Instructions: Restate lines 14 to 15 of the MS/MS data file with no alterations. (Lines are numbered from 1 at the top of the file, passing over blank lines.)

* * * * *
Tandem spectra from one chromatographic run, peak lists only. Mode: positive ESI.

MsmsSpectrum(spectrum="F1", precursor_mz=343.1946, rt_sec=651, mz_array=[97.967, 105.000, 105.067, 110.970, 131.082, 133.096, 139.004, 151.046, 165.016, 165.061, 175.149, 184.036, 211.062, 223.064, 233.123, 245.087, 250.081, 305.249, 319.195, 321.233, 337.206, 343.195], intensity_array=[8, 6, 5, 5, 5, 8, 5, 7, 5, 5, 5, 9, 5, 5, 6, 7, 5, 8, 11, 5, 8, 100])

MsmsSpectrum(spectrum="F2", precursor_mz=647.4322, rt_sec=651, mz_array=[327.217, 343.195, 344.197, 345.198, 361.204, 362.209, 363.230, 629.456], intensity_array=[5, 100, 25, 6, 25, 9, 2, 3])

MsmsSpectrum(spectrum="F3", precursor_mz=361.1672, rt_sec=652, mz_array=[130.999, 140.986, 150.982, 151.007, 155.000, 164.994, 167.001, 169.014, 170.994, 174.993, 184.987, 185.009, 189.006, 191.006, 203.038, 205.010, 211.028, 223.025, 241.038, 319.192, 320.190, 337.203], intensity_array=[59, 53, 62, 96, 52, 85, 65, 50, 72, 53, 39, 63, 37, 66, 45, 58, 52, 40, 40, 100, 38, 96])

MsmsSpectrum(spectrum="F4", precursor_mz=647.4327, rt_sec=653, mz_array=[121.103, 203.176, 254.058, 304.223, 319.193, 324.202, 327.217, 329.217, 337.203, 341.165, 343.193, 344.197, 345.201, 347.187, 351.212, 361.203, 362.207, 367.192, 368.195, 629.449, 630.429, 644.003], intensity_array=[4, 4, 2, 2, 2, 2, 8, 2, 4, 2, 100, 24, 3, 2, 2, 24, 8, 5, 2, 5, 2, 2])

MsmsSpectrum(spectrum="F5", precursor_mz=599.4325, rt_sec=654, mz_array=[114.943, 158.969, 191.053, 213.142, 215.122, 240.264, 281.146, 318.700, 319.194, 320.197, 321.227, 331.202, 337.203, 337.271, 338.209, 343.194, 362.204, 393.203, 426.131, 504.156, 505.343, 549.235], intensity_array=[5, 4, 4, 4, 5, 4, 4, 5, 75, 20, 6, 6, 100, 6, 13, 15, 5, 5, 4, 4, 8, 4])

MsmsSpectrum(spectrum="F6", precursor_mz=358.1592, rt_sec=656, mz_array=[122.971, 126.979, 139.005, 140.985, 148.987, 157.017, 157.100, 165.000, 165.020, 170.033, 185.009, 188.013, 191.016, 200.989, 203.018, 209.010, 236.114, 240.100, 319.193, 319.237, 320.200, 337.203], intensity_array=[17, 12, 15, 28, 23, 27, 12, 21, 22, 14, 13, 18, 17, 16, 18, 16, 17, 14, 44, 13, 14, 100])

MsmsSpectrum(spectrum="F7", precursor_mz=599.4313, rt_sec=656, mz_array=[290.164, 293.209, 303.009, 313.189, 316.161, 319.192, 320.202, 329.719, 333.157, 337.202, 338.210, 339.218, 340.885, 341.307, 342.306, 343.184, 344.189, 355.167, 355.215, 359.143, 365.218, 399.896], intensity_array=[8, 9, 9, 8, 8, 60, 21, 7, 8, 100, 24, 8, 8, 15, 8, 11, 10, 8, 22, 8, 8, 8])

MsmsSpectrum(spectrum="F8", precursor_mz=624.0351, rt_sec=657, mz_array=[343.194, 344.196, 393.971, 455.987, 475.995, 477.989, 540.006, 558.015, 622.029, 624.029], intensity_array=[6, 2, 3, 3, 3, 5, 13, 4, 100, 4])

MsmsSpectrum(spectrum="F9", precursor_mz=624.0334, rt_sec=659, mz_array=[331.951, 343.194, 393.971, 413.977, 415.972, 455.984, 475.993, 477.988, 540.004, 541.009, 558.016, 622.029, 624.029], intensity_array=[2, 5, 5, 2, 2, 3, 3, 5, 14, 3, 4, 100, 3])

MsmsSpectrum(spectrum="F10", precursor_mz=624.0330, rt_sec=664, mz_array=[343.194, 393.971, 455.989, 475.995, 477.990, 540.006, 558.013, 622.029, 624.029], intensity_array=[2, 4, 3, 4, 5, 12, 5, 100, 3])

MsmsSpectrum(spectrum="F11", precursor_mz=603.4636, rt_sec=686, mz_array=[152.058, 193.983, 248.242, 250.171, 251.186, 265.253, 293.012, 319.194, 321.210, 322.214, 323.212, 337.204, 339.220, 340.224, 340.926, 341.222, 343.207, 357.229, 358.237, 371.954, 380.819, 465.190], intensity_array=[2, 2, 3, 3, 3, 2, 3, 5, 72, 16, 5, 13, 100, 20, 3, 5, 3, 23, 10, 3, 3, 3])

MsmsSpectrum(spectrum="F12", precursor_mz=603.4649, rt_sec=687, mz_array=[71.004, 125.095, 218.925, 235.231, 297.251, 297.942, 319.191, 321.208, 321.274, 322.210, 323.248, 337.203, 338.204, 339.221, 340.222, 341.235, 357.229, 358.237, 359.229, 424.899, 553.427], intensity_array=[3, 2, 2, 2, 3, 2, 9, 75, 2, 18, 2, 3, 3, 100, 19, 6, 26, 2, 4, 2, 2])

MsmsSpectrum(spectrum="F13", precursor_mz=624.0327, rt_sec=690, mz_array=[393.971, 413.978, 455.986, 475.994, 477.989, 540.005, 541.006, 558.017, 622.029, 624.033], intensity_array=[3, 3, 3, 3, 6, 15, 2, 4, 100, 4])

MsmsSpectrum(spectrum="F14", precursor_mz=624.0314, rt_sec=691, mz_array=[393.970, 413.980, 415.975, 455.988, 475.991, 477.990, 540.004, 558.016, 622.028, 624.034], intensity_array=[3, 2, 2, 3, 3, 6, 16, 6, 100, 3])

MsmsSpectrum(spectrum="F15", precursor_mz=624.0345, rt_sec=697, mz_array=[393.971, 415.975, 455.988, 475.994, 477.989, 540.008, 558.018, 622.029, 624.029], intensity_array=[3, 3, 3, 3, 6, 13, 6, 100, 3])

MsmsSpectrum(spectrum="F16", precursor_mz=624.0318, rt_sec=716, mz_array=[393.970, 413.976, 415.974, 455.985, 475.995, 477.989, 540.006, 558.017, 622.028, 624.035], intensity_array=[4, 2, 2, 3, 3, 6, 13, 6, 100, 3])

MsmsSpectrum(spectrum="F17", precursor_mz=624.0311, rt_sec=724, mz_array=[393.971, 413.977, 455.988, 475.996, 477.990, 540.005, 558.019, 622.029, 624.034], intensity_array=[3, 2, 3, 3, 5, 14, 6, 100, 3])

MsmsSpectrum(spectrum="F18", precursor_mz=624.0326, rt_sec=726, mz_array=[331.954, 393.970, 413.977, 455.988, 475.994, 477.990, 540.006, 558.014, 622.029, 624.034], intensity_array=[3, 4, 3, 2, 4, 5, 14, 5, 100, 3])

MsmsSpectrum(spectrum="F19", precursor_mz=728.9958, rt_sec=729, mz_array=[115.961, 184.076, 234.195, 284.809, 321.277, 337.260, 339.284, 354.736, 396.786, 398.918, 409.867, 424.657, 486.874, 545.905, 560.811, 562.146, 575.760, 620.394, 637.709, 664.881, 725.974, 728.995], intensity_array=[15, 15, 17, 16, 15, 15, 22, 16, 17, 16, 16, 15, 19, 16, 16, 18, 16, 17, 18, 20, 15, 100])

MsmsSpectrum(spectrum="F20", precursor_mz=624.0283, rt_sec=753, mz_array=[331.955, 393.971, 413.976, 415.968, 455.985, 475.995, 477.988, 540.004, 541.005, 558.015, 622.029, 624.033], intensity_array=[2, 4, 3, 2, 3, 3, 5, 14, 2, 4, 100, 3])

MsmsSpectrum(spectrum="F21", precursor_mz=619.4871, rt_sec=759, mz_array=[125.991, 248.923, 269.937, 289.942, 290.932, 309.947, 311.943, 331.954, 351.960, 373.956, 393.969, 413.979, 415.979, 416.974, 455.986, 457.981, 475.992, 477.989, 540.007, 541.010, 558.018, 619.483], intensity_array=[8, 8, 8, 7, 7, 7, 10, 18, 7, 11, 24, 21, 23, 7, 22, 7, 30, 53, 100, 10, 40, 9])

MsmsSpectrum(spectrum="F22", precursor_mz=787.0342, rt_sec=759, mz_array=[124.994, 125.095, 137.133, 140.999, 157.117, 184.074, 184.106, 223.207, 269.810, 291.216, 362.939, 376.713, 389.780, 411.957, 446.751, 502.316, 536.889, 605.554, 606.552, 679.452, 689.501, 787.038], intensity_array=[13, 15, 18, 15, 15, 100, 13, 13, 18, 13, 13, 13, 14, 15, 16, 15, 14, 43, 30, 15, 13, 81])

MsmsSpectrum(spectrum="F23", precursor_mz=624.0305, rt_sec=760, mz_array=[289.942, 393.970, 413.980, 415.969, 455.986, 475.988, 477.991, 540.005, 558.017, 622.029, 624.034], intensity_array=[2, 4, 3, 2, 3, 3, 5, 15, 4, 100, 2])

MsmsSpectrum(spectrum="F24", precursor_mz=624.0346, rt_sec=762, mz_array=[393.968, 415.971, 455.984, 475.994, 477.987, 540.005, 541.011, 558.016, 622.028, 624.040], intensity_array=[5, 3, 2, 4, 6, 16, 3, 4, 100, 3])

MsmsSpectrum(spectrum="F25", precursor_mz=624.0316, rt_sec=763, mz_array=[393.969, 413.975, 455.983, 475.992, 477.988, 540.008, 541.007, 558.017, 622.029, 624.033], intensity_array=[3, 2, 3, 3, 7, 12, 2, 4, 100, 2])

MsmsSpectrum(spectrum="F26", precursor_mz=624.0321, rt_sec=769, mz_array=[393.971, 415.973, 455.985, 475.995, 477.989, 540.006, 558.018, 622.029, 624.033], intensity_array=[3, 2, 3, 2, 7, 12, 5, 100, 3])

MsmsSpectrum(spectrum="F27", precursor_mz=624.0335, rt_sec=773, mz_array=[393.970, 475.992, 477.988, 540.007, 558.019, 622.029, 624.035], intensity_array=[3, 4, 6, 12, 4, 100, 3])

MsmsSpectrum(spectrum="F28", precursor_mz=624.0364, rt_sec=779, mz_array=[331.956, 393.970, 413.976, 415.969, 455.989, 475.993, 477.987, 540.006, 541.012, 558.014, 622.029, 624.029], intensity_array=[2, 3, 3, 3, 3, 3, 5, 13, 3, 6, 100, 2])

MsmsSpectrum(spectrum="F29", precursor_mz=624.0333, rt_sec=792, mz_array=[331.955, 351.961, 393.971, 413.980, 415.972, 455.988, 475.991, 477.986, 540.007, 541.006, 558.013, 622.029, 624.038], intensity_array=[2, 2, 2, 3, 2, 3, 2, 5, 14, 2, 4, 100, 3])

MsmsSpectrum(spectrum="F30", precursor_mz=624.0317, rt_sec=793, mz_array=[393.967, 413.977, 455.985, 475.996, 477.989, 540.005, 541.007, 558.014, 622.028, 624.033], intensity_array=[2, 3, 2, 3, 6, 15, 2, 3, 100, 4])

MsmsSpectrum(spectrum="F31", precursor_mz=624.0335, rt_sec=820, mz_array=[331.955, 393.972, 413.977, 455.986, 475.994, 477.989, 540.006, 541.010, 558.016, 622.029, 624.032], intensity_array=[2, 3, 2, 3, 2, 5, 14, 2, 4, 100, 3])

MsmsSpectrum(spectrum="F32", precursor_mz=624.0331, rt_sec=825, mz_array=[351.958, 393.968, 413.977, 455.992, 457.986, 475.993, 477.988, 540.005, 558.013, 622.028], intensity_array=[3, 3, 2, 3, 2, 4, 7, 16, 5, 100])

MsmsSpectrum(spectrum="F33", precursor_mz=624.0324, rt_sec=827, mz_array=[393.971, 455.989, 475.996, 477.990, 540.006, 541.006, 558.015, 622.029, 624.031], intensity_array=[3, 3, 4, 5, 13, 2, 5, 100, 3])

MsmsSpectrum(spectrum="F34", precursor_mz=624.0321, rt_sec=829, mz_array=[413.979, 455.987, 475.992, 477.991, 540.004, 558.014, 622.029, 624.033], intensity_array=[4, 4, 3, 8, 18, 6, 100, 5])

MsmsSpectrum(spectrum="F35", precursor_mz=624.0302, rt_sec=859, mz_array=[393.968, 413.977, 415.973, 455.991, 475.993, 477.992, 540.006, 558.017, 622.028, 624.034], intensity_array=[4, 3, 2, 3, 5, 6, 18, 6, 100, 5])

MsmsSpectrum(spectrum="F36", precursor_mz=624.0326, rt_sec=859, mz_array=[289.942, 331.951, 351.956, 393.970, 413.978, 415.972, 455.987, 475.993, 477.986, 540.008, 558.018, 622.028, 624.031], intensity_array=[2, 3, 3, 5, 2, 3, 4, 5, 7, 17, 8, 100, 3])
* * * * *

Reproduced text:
MsmsSpectrum(spectrum="F13", precursor_mz=624.0327, rt_sec=690, mz_array=[393.971, 413.978, 455.986, 475.994, 477.989, 540.005, 541.006, 558.017, 622.029, 624.033], intensity_array=[3, 3, 3, 3, 6, 15, 2, 4, 100, 4])

MsmsSpectrum(spectrum="F14", precursor_mz=624.0314, rt_sec=691, mz_array=[393.970, 413.980, 415.975, 455.988, 475.991, 477.990, 540.004, 558.016, 622.028, 624.034], intensity_array=[3, 2, 2, 3, 3, 6, 16, 6, 100, 3])